Community pharmacy funding that fairly reflects workload, inflation and the changing costs of medicines, as well as commissioned Pharmacy First, vaccination and contraception, could free up 42m GP appointments, the Company Chemists’ Association (CCA) has said.

In its Prospectus for Community Pharmacy, released today, the CCA, which represents the interests of community pharmacy multiples including Boots and Well, and describes itself as the nation’s largest providers of NHS pharmaceutical care and services, has set out the reforms it believes will be necessary for community pharmacy to play a more clinical role and ease pressure on the wider NHS.

In particular, it has called for:

  • An agile commissioning process, making use of small-scale pilots to test new services and standardising care while recognising local needs, like the new National Enhanced Service used for Covid-19 vaccinations
  • NHS services to be commissioned immediately to allow current and future pharmacist prescribers to practise and relieve pressure on their GP colleagues.
  • Reviewing and updating the regulatory framework relating to supervision, some of which pre-dates the NHS, to ensure pharmacists are empowered to deliver as much direct patient care as possible.
  • Ensuring pharmacy teams have structured access to relevant information from patient records, such as access to referrals for blood tests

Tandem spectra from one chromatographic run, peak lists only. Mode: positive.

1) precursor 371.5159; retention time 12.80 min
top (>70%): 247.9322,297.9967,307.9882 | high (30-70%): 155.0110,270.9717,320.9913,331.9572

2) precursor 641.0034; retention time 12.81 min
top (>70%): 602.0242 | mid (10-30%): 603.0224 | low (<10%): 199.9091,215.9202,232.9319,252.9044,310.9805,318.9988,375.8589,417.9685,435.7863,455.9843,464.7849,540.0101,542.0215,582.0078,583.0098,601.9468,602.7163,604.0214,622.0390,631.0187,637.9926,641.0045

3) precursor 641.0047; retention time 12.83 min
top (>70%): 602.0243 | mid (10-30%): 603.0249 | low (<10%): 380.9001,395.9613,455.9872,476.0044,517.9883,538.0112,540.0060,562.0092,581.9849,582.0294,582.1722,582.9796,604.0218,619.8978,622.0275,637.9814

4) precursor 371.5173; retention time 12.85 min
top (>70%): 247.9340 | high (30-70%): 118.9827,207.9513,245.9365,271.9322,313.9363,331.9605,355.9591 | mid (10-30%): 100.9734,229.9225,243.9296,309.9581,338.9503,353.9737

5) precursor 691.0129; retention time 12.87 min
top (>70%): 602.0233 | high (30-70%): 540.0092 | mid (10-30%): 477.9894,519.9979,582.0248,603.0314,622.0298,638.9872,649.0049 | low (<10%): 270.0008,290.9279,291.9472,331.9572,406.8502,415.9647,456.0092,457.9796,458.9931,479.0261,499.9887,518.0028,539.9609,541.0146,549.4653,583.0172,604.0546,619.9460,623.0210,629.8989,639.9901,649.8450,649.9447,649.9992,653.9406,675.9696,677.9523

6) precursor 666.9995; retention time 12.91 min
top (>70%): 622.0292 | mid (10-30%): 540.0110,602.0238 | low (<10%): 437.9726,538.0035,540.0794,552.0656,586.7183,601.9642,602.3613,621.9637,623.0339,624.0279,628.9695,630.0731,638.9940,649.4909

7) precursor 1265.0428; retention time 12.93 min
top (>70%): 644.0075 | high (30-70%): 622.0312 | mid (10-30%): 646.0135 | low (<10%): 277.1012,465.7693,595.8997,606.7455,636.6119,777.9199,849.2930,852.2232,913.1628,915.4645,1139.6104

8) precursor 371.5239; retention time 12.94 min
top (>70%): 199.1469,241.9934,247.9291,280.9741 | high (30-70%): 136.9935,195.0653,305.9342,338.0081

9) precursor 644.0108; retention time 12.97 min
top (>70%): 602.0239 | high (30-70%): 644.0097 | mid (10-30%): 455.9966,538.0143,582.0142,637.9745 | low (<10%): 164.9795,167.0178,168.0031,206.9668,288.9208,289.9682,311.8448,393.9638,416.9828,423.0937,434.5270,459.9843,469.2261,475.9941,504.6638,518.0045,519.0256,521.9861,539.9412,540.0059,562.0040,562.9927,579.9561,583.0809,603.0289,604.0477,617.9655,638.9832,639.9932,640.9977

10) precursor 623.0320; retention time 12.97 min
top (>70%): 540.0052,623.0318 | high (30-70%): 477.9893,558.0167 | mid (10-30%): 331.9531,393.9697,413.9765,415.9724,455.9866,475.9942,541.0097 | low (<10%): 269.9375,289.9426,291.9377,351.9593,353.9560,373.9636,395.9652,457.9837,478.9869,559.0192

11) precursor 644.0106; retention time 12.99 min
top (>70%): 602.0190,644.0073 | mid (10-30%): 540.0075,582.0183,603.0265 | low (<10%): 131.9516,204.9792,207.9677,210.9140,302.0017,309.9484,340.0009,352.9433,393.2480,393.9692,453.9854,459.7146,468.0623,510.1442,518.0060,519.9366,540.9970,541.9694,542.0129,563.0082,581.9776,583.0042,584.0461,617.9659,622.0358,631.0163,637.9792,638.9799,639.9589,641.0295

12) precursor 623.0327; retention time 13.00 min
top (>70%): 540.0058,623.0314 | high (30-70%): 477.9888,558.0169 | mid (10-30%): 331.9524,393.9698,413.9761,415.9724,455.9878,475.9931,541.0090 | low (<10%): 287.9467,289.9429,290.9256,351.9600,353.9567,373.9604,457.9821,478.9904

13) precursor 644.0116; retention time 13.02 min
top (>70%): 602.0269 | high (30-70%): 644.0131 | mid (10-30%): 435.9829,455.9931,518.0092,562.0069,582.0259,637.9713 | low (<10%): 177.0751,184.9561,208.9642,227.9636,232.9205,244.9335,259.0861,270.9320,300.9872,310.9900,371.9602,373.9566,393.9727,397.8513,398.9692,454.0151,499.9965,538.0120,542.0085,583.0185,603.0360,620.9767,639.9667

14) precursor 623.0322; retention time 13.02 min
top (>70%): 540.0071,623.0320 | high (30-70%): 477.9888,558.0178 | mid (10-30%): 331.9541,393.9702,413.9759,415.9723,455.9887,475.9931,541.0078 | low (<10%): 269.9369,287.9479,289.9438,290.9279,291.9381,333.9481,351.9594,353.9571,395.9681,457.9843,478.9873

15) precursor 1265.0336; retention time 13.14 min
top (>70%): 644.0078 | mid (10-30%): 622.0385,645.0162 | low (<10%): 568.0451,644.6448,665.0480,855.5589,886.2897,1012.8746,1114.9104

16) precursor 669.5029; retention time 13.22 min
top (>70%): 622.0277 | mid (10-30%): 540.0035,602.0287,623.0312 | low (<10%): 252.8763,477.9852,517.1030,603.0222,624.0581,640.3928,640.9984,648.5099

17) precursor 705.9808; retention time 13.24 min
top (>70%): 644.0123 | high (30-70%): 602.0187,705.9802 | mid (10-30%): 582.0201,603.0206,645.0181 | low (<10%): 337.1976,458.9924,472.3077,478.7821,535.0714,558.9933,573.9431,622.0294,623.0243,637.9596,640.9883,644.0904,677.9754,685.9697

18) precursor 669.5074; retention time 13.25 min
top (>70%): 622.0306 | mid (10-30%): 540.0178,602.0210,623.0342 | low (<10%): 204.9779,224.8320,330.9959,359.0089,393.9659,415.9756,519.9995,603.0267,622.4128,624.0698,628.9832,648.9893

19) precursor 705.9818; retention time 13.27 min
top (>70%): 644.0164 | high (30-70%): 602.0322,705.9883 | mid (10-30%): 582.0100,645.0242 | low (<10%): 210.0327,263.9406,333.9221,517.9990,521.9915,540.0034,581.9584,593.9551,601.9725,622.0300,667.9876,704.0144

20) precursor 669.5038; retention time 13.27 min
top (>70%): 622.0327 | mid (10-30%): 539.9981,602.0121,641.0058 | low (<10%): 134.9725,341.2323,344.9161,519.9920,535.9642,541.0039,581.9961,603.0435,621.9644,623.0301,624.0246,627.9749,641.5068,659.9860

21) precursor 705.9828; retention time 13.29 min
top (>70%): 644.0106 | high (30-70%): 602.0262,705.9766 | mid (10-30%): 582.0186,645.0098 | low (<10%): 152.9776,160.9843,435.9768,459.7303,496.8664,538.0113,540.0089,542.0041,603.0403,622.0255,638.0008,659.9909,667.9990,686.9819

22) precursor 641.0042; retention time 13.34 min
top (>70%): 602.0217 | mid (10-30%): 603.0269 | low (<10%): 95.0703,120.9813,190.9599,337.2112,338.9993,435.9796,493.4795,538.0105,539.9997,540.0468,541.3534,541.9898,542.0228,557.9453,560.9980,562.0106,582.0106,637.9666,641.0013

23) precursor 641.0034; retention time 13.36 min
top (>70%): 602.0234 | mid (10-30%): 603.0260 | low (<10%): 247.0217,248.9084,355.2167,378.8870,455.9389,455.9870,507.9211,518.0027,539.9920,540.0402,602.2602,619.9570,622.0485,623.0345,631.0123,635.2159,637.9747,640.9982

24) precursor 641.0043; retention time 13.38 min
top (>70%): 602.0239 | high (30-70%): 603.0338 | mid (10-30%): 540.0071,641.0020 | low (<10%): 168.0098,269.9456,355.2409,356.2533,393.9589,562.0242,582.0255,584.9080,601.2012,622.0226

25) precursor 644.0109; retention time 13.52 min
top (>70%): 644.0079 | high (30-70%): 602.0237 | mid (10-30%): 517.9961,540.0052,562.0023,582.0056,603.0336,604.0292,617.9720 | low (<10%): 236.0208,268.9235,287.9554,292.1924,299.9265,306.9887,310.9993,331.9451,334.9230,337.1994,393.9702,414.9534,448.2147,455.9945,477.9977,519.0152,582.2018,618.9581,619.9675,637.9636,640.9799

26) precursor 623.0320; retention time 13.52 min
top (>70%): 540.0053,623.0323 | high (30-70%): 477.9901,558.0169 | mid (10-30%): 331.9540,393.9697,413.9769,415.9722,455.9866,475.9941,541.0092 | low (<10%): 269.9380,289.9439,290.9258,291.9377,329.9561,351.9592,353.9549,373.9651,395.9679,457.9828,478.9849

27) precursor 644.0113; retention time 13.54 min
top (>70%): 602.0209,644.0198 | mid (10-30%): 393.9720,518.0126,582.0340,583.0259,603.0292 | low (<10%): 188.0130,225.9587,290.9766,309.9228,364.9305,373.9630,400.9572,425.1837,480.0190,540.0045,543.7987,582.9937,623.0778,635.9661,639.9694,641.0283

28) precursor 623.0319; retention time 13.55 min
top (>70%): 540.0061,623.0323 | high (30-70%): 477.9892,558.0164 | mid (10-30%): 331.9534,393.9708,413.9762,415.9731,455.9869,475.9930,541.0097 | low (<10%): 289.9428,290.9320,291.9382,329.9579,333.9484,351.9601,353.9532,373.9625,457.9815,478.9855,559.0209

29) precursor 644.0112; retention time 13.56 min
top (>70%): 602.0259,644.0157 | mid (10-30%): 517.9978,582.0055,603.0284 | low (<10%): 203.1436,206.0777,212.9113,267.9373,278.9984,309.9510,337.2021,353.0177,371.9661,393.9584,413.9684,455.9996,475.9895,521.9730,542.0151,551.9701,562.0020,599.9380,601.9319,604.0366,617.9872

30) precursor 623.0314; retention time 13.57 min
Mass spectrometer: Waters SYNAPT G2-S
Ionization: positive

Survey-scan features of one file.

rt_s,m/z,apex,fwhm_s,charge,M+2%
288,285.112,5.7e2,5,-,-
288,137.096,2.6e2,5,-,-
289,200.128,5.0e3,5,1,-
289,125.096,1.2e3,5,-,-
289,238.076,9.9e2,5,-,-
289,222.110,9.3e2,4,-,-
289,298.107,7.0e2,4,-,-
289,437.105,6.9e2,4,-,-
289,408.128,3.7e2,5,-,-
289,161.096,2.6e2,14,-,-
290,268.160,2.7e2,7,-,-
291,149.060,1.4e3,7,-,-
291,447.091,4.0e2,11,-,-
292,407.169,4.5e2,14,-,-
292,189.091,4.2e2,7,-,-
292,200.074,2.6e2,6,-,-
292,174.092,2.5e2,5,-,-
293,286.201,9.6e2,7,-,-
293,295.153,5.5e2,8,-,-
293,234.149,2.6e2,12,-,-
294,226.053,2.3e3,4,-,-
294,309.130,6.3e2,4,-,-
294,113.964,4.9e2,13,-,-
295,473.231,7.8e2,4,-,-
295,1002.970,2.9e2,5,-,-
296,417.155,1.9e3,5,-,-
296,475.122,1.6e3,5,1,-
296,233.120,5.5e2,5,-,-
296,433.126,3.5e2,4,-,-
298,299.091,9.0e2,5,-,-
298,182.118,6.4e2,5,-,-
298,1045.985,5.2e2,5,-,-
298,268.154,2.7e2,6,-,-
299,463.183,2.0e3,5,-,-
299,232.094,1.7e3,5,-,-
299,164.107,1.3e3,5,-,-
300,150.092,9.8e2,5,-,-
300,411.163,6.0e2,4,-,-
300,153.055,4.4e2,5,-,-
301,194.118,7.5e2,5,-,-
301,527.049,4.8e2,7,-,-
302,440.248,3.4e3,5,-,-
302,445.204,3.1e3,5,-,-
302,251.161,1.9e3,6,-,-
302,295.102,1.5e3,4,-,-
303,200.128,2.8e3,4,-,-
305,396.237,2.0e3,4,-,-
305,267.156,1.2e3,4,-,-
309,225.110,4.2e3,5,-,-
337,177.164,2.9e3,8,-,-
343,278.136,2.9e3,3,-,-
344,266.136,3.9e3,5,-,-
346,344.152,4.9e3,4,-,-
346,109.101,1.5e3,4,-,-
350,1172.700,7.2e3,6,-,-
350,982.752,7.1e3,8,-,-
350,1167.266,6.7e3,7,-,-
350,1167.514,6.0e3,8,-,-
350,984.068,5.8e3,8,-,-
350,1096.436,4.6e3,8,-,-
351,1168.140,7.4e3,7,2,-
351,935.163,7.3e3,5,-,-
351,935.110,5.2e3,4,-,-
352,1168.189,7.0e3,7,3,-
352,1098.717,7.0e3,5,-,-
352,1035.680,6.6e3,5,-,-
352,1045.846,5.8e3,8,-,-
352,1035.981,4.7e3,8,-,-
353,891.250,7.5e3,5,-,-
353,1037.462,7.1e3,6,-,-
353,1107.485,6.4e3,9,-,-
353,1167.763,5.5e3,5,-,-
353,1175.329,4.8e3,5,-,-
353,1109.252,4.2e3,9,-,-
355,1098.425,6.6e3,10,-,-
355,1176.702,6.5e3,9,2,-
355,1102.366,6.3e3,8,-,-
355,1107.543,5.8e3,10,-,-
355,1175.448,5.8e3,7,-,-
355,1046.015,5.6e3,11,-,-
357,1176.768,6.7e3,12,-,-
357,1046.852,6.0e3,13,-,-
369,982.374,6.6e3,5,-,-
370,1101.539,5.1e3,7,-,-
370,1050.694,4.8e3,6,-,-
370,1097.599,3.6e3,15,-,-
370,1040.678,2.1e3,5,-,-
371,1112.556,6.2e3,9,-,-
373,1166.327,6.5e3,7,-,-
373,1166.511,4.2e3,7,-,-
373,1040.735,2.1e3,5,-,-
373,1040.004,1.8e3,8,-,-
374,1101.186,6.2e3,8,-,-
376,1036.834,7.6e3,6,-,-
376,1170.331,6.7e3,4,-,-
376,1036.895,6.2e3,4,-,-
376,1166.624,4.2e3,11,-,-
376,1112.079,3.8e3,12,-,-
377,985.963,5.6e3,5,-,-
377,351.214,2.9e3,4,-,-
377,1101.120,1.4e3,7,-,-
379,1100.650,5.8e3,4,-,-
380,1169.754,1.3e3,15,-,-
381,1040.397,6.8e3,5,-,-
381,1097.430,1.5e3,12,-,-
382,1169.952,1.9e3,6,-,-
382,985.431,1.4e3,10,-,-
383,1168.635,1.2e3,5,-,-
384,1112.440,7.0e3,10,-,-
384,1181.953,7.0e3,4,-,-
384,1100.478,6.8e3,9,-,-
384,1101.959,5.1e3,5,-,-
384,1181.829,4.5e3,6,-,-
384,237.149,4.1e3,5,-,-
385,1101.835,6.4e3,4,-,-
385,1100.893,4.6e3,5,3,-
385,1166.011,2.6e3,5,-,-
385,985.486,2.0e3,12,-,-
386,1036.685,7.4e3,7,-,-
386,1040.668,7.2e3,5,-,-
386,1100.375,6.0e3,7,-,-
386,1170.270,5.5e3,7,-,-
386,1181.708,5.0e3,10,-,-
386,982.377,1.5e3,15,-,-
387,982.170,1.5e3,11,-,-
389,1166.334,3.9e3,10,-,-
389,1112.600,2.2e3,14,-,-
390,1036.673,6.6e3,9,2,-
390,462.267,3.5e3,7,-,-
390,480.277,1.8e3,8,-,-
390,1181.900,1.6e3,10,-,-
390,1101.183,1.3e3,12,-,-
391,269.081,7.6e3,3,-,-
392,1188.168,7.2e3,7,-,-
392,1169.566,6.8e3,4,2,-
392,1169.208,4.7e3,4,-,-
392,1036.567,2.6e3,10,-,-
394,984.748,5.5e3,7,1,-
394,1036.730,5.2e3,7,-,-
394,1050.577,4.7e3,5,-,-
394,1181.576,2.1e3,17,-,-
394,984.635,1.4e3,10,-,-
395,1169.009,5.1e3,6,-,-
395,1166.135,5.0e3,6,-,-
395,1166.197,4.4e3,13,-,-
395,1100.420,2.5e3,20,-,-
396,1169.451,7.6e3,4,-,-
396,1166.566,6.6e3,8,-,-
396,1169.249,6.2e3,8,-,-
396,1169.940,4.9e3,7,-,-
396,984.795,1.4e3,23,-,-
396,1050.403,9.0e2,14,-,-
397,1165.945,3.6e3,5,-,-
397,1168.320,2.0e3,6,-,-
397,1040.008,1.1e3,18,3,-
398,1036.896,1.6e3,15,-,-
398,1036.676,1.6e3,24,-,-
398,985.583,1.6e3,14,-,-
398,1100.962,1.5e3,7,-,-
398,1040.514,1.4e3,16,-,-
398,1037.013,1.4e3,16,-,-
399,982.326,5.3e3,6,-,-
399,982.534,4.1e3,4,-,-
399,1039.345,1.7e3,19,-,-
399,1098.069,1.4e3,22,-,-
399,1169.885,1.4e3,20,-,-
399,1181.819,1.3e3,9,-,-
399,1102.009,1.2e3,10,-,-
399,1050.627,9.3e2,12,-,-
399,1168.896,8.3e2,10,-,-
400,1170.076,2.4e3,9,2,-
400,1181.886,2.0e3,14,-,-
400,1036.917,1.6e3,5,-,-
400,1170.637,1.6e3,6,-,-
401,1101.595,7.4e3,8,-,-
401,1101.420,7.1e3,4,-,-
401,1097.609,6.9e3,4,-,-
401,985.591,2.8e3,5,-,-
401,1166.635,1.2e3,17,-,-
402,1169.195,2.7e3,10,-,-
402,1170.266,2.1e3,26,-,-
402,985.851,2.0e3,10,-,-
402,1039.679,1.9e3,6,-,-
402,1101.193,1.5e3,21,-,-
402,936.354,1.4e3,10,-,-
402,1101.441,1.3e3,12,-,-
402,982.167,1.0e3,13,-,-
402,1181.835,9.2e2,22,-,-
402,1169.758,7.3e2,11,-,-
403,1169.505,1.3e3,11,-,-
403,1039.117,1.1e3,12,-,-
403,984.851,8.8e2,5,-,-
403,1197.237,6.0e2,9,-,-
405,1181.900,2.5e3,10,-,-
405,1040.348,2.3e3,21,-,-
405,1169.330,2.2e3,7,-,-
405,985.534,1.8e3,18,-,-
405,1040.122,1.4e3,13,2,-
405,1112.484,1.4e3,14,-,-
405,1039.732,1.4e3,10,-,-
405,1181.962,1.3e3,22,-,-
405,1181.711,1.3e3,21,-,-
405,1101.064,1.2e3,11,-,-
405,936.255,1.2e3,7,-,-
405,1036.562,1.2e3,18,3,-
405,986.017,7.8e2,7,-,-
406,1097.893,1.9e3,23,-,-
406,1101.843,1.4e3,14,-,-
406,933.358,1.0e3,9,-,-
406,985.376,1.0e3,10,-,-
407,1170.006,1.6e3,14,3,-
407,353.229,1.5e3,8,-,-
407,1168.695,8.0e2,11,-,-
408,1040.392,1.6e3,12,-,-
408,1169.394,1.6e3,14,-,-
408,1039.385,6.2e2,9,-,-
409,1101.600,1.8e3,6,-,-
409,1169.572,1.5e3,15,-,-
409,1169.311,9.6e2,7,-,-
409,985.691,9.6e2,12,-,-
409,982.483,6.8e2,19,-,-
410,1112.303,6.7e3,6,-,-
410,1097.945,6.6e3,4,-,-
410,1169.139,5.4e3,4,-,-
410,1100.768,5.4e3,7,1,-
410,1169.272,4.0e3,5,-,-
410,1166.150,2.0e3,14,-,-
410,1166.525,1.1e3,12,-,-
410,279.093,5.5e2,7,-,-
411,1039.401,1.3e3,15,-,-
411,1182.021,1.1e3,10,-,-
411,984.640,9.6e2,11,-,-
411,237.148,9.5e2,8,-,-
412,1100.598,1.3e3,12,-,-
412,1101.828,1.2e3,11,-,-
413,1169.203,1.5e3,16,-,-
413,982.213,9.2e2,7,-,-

• Allowing community pharmacies to make and receive patient referrals across the NHS.

It also said that community pharmacy funding mechanisms must be urgently modernised to meet the challenges ahead. The CCA suggested that:

  • Each element of the contractual framework to be fairly renumerated and reflect the current workload
  • The access to healthcare provided by community pharmacies to be recognised separately to direct activity
  • A modular contract, underpinned by core national services, that allows local regions to rapidly commission community pharmacy services
  • A dynamic medicines reimbursement margin that reflects the changing costs and volumes of medicines procured
  • An upfront agreement to an independent measure of the increased costs of doing business, which it said would simplify the contractual negotiations.

The CCA said in January that if funding for the sector kept pace with growth in GDP since 2015/16, the value of the contract in 2022/23 would be more than £3.36bn – a £750m shortfall that ‘could be invested in frontline pharmacy staff allowing pharmacists to provide even more vital patient-facing care for the NHS’.